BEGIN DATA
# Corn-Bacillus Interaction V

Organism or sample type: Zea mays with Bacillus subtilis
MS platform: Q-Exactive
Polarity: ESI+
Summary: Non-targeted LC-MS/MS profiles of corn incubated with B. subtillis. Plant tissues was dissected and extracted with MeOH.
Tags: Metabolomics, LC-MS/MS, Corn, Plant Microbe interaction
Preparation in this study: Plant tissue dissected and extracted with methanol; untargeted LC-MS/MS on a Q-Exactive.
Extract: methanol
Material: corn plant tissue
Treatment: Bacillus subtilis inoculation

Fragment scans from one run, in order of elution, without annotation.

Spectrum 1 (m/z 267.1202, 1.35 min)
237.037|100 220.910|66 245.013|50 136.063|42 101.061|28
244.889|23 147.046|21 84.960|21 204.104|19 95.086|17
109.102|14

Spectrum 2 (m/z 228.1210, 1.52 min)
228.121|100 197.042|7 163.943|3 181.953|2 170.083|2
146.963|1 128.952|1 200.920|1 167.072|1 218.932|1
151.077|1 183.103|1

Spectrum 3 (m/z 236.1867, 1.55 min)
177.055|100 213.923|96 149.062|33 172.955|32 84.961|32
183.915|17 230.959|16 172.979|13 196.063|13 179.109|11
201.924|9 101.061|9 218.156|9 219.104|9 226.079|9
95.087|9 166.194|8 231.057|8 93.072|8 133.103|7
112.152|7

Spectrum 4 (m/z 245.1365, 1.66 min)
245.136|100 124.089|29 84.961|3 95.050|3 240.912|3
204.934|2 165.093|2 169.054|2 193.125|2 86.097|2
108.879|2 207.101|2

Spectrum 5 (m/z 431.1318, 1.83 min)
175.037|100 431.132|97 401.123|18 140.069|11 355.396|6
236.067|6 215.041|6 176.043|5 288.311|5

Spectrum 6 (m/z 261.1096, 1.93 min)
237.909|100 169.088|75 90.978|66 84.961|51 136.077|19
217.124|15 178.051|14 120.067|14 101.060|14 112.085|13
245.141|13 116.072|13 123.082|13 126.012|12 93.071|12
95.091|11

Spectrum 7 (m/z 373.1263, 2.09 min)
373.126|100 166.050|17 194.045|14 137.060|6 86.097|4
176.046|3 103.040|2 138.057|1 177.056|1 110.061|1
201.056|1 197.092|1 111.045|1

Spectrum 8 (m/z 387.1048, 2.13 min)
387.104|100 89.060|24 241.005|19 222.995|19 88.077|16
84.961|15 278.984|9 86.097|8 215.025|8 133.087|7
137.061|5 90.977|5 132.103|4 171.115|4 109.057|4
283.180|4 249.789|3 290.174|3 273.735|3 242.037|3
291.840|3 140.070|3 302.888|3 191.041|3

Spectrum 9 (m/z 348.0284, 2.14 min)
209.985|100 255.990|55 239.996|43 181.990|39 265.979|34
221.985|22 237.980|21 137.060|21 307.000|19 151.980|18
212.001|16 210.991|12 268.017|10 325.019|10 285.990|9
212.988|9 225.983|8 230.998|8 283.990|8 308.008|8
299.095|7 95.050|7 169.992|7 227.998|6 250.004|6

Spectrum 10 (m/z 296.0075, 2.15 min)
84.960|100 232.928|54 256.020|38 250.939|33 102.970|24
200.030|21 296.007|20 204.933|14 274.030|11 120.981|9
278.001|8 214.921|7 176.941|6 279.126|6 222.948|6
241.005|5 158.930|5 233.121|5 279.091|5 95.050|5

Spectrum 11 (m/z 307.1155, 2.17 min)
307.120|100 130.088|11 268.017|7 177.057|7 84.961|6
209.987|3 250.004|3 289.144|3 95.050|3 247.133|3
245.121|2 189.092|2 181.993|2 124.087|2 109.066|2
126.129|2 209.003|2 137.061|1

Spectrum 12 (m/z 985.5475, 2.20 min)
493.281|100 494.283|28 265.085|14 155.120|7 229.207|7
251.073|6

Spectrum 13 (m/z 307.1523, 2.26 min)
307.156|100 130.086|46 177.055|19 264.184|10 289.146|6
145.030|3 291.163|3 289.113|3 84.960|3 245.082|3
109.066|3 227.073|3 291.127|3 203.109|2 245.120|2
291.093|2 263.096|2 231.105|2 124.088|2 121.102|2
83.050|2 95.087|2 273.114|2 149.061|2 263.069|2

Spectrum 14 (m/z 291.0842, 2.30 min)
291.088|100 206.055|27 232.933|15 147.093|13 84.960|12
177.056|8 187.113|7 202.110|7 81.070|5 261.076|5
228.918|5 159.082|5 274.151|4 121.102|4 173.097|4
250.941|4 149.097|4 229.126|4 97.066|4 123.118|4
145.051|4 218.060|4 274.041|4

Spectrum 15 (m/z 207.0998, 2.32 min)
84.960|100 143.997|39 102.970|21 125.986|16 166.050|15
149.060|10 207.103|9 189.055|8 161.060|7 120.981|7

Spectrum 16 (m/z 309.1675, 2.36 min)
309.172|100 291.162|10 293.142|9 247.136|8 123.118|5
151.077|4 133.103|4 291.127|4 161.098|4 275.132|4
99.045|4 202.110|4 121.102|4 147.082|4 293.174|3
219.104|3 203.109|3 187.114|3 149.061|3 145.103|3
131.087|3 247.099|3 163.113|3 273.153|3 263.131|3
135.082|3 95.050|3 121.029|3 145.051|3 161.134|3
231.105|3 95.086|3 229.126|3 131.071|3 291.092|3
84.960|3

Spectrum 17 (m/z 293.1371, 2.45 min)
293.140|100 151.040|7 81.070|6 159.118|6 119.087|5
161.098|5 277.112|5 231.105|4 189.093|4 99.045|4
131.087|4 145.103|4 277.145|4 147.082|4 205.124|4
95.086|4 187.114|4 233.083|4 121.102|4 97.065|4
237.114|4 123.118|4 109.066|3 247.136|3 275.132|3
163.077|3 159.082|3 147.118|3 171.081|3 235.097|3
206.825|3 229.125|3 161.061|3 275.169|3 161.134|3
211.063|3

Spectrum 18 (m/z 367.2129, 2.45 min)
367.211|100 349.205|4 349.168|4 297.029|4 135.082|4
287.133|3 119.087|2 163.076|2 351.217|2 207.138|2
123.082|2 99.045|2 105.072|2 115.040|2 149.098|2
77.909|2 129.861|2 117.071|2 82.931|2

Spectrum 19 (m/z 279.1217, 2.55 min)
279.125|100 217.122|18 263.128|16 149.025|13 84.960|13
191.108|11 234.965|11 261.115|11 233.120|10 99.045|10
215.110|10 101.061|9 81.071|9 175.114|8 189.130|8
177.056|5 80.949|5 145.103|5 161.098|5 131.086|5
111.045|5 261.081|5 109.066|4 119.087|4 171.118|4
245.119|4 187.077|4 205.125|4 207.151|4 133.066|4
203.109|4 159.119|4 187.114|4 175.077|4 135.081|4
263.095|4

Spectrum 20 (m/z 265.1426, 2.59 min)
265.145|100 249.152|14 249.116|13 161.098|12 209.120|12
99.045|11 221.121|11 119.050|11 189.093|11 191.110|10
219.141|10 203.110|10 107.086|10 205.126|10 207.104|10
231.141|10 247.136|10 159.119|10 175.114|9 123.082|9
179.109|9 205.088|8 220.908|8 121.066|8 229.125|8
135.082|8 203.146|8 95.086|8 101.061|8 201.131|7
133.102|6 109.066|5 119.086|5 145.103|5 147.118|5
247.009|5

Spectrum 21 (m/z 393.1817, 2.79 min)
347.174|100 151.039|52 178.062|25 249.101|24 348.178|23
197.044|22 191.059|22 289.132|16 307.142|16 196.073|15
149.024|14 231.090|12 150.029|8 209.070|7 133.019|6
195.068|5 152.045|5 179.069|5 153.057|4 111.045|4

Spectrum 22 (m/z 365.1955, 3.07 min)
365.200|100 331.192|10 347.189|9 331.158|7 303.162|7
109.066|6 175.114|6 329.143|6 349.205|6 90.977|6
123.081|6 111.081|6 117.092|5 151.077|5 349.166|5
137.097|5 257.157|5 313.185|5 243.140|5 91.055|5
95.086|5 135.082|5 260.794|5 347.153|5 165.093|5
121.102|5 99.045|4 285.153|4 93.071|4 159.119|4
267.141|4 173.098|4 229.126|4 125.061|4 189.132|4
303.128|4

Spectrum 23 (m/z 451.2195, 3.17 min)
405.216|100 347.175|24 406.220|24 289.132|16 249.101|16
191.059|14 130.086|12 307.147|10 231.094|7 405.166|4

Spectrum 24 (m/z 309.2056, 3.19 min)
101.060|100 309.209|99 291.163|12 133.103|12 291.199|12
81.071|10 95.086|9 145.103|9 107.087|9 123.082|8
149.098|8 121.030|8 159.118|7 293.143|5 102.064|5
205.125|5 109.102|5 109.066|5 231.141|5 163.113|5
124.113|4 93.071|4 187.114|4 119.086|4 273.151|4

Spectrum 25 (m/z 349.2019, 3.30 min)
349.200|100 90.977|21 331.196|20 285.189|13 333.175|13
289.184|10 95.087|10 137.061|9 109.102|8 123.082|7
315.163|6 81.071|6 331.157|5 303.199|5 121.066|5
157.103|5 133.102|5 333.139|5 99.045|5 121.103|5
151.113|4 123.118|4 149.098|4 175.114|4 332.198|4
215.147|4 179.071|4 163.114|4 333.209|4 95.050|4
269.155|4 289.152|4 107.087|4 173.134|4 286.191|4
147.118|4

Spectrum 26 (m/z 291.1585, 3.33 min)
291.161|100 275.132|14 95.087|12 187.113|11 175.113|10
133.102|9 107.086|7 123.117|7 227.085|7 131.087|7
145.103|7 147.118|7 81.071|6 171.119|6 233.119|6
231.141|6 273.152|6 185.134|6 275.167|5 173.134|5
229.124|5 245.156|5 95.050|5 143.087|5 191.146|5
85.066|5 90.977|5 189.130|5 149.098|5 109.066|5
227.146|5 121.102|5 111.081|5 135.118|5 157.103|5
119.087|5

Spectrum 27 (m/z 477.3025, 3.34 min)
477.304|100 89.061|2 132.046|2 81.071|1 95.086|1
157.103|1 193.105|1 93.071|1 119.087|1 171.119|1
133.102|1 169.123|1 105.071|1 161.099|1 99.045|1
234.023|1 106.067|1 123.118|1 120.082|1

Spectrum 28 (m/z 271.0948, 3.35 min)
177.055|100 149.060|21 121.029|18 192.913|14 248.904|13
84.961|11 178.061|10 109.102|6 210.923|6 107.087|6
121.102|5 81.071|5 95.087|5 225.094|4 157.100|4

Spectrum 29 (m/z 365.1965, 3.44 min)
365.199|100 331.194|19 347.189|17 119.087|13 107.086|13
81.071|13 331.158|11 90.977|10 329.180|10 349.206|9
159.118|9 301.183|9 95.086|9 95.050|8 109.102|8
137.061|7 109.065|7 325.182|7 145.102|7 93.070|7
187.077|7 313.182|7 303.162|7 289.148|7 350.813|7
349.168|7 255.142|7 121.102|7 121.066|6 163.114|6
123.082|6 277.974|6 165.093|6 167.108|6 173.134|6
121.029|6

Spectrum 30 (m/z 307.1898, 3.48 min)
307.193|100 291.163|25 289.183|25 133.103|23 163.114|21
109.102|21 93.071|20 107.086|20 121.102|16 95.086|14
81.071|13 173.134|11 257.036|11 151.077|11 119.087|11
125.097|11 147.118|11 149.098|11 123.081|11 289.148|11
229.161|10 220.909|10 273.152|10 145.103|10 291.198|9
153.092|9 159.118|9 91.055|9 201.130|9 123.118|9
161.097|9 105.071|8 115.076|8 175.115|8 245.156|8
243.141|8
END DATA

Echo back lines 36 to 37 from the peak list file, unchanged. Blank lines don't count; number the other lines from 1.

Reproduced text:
245.141|13 116.072|13 123.082|13 126.012|12 93.071|12
95.091|11